V – Varanasi. A must see for everyone who goes to India!

W- Finally! After having lived two years without being in any Wedding, I got to four wedding parties in six days in two states! Thanks a lot for the couples Shazneen & Erick and Abhisek & Puspita who invited me. Thanks a lot also to Orie, Elisabetta, Pearl and Konrad who joined me for these memorable events.

X- Is for Draw. Cheating you say? No. Back in the old days in Norway, when you were betting on a football match you filled 1 for home 2 for away and yes, x for a draw. So this is for the recent cricket match where England honestly trashed India. If I remember correct, England scored 600 and something, India 300 and something. And then, because it got a little bit dark or the players were thirsty and wanted some tea (see C for Chai) or something else, they stopped the match and declared it a draw. Stupid game…

Y – Young. India does have a very young generation that makes the future looking good for the country. Keep it up and make it count!

Z- Zliip. I’m sure the young Indians will use this word for sleep (see L for language confusion). Anyway. Sleep is something you hardly have time for in Mumbai….

Æ – Ærlig. Norwegian word. Meaning honestly. I have tried to always be honest. Both while writing this blog and in other situations. If I don’t succeed, sorry.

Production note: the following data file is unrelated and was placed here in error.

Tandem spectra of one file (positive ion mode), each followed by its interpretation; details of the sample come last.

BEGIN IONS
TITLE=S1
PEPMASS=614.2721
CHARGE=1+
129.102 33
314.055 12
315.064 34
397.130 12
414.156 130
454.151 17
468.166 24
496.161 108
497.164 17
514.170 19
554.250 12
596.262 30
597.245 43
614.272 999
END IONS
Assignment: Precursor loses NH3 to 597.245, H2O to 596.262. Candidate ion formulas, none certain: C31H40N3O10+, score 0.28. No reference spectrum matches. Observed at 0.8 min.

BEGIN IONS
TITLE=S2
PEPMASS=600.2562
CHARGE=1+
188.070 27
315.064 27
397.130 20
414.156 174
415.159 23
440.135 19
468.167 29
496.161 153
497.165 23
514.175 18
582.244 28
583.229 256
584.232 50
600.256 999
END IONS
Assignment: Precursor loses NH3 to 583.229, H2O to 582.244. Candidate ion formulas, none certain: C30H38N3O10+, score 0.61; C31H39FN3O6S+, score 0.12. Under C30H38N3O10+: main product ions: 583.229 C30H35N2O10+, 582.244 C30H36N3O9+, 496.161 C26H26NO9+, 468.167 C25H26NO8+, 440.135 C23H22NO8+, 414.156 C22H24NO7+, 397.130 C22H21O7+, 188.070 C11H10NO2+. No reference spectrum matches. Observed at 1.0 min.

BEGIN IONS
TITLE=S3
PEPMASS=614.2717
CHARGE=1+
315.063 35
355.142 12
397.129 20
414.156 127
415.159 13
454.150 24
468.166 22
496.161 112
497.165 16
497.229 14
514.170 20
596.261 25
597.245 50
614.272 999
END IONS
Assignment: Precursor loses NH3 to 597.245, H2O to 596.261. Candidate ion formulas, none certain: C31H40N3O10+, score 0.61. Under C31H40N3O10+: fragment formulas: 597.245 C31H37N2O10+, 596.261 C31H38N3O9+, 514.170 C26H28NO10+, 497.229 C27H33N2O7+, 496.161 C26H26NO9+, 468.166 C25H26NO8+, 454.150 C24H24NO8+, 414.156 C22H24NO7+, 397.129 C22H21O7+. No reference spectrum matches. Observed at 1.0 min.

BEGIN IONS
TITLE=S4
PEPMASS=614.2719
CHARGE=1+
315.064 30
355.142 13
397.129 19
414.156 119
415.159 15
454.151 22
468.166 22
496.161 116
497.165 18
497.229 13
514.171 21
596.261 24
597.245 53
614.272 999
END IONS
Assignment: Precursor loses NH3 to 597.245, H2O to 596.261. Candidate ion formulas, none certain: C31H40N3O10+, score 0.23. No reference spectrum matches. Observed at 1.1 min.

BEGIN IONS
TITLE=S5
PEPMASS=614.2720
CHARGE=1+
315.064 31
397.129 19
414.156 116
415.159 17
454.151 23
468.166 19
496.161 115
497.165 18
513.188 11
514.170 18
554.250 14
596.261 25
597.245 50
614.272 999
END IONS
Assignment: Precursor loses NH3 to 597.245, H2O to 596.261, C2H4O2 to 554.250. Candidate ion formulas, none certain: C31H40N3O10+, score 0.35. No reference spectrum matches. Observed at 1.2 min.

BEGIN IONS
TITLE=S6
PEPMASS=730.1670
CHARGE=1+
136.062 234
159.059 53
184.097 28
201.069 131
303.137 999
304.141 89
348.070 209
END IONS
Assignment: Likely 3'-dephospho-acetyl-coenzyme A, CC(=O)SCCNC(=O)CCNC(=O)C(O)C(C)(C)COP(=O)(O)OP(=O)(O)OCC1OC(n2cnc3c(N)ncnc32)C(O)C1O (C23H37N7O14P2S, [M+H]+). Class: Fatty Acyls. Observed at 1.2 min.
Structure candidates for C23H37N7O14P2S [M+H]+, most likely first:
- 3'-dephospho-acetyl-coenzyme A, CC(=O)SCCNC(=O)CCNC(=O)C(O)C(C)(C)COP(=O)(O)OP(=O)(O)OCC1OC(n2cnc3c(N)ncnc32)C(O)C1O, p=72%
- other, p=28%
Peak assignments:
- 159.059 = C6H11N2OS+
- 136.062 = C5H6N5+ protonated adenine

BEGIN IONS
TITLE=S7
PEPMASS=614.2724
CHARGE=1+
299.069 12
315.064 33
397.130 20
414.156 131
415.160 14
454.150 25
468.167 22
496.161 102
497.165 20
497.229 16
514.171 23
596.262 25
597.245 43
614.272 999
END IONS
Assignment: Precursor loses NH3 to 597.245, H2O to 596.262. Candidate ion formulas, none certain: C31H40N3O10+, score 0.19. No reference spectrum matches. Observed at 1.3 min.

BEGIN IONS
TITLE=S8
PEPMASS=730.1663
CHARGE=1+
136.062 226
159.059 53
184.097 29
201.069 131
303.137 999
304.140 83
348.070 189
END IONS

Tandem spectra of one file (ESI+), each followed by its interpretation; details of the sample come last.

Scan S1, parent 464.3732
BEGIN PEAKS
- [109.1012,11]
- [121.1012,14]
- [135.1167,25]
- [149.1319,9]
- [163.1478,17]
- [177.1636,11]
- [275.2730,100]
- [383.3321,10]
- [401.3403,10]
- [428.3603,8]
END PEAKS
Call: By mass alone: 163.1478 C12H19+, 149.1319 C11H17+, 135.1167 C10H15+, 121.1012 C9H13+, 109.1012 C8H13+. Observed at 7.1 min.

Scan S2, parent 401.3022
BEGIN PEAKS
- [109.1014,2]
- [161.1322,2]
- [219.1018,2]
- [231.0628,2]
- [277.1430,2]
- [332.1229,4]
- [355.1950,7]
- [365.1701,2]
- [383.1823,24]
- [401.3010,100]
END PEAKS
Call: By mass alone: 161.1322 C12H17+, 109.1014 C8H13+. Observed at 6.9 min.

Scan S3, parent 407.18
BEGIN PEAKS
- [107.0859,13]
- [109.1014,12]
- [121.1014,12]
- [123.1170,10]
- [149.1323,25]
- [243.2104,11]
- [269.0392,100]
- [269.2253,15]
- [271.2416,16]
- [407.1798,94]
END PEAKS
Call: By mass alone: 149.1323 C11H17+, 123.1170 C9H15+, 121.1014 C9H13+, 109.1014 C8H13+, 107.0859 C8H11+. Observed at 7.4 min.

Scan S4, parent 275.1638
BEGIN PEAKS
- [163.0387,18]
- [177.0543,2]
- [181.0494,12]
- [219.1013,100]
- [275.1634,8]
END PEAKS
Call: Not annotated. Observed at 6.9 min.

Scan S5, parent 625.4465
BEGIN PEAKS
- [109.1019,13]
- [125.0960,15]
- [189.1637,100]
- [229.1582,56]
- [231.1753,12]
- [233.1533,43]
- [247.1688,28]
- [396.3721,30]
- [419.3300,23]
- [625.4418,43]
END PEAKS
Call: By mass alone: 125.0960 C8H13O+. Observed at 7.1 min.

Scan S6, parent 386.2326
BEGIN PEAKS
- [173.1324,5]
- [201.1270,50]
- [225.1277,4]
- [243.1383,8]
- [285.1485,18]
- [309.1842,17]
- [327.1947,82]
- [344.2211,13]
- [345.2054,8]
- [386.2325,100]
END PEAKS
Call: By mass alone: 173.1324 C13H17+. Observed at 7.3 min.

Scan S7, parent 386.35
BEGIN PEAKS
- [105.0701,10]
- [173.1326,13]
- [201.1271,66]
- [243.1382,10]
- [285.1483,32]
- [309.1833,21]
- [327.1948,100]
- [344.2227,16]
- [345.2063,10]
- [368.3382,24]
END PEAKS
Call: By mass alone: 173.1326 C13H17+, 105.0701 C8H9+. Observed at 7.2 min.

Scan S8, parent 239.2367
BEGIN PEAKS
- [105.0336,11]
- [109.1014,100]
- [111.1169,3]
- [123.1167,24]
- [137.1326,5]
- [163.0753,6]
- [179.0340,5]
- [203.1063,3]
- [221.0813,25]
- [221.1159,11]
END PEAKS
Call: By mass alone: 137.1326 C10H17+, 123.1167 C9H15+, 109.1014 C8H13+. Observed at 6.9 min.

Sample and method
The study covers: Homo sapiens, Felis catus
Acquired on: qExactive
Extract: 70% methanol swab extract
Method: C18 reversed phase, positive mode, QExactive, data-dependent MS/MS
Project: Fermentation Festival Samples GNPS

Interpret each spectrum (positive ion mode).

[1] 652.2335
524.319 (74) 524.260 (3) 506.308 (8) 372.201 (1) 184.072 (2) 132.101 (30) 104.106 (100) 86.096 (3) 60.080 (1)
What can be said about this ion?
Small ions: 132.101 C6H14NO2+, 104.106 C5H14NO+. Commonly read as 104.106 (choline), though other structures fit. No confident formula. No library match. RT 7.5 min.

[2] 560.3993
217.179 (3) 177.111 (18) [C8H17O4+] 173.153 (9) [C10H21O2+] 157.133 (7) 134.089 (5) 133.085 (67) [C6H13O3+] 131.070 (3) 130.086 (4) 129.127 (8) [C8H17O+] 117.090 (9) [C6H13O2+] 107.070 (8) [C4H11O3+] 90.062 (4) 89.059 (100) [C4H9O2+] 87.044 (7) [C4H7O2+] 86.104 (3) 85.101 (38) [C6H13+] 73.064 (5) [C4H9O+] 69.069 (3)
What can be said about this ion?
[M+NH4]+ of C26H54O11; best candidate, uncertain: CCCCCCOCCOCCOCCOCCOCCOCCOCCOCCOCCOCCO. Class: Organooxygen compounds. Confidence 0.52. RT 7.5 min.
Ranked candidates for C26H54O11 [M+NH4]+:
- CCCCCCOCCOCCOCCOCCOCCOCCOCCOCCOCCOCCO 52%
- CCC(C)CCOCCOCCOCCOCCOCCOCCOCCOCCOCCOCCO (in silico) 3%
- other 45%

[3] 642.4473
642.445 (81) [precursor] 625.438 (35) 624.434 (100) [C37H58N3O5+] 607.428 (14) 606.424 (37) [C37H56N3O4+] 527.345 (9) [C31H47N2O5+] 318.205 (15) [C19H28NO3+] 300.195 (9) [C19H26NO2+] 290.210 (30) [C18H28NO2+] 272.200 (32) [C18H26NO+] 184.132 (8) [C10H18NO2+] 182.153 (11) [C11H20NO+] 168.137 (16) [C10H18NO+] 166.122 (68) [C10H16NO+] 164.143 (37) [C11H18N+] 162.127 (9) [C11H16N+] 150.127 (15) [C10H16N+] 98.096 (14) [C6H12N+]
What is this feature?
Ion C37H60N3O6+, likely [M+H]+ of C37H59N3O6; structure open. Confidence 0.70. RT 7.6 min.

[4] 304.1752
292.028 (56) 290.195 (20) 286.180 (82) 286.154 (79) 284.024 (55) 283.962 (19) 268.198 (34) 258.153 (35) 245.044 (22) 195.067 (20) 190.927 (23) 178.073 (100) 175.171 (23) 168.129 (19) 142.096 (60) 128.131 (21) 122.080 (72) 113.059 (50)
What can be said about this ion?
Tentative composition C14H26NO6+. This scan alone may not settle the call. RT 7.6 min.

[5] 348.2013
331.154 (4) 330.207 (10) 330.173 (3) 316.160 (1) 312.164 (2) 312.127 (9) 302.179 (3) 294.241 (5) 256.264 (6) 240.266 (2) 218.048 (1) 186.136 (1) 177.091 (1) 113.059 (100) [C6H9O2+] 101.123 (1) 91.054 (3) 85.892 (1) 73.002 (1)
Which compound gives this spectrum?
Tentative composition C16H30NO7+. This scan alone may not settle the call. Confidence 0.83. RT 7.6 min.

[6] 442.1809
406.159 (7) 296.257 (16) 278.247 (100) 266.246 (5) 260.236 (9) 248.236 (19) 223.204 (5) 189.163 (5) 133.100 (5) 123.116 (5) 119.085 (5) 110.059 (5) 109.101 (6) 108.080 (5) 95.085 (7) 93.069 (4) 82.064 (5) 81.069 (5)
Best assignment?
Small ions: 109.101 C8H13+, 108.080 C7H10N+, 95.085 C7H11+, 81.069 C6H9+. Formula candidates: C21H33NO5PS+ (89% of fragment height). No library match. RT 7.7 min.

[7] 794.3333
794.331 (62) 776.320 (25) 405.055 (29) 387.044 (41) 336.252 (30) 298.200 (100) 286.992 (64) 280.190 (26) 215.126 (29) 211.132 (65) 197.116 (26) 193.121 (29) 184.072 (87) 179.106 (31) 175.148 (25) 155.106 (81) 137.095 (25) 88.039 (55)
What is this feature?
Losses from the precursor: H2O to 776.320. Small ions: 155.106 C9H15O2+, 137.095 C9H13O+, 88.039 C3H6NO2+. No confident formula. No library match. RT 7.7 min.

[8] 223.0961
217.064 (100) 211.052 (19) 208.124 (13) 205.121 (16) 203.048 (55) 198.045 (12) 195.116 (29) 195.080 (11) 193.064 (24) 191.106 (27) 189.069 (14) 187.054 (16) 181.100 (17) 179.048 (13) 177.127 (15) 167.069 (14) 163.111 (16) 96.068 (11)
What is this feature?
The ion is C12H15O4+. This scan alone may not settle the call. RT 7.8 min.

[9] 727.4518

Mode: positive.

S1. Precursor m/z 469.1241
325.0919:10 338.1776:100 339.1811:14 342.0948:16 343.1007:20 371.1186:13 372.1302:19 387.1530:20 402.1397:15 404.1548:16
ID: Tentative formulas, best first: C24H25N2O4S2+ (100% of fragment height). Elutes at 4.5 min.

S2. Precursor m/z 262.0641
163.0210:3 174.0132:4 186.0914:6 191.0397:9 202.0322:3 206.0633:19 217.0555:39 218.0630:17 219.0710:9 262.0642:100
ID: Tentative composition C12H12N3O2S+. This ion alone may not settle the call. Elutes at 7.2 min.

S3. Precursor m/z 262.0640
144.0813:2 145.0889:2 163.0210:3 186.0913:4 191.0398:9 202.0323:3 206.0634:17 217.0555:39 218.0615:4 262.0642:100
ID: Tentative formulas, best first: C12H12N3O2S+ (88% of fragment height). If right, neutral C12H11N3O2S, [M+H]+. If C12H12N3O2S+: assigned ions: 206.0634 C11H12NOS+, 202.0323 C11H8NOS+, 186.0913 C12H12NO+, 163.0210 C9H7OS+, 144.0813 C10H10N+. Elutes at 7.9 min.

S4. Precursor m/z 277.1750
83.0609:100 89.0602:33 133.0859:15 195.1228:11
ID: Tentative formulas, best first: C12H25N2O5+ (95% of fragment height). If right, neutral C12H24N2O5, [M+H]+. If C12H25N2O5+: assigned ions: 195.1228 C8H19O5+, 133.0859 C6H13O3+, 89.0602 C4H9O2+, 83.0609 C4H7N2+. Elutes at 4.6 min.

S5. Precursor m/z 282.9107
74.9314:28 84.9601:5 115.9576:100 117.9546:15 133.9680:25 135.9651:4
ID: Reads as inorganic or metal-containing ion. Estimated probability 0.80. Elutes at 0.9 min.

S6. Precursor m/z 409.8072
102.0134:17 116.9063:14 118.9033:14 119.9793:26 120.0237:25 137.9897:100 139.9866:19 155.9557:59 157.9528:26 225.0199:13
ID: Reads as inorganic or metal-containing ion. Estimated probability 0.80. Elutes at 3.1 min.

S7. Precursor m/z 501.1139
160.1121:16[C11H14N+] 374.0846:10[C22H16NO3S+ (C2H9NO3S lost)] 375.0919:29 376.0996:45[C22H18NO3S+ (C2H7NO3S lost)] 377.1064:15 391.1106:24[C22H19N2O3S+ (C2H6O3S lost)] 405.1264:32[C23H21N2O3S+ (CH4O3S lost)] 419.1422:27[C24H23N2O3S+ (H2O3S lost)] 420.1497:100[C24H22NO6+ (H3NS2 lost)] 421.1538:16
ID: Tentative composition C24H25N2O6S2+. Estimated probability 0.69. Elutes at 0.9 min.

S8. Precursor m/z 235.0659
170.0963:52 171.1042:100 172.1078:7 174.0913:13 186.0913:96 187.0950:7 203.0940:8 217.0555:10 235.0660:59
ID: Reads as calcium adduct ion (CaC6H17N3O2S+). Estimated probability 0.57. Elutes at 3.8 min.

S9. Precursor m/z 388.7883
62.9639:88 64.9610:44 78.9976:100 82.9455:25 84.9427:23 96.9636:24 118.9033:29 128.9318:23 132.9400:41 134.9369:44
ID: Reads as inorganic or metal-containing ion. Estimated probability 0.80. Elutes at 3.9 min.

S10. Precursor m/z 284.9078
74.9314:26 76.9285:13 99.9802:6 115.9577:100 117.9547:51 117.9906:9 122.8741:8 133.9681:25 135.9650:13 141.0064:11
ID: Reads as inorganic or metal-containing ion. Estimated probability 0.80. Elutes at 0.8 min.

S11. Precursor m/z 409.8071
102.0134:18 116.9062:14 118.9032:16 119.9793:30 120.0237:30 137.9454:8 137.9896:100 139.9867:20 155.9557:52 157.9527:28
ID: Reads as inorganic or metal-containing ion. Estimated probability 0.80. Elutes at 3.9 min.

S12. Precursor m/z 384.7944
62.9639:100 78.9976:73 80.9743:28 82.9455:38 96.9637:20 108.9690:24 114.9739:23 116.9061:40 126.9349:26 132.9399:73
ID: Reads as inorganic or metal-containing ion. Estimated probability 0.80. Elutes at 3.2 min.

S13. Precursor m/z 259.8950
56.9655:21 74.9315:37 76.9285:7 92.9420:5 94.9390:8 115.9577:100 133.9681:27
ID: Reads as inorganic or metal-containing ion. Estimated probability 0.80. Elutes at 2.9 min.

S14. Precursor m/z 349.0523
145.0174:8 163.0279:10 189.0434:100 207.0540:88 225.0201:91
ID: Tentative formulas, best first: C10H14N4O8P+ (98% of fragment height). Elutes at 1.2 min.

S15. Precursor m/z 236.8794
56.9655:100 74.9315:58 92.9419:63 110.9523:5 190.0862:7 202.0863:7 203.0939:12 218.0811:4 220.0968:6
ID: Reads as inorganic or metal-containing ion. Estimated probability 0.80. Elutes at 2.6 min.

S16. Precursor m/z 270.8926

Ø – Øl Another Norwegian word. Most of you probably know that this means beer. I have been in Indian news twice, as far as I know. Once at TV for the Mumbai Marathon. Once in the newspaper for the Hashing. The title of the article was Blast with beer. Hmmm. Not sure if I liked that. But anyway; thanks a lot Libertad for being in the picture with me. You made it look good. And thanks a lot to Alok who clicked the photo.

Å – Åpen – Being open. In order to survive in India, you really have to be open to new experiences and impressions. Everything can happen in India…

Talk to you soon!


Challenges in outsourcing to India

Hi Everyone

During the weekend I came across an article named Bad Business outsourcing to India. It is written by SINTEF which is the largest independent research organization in Scandinavia.

As I have worked quite a lot with exactly outsourcing I found the article quite interesting and wanted to share it with you. Is there anyone else here who have the same experience, or another experience? Please do let me know.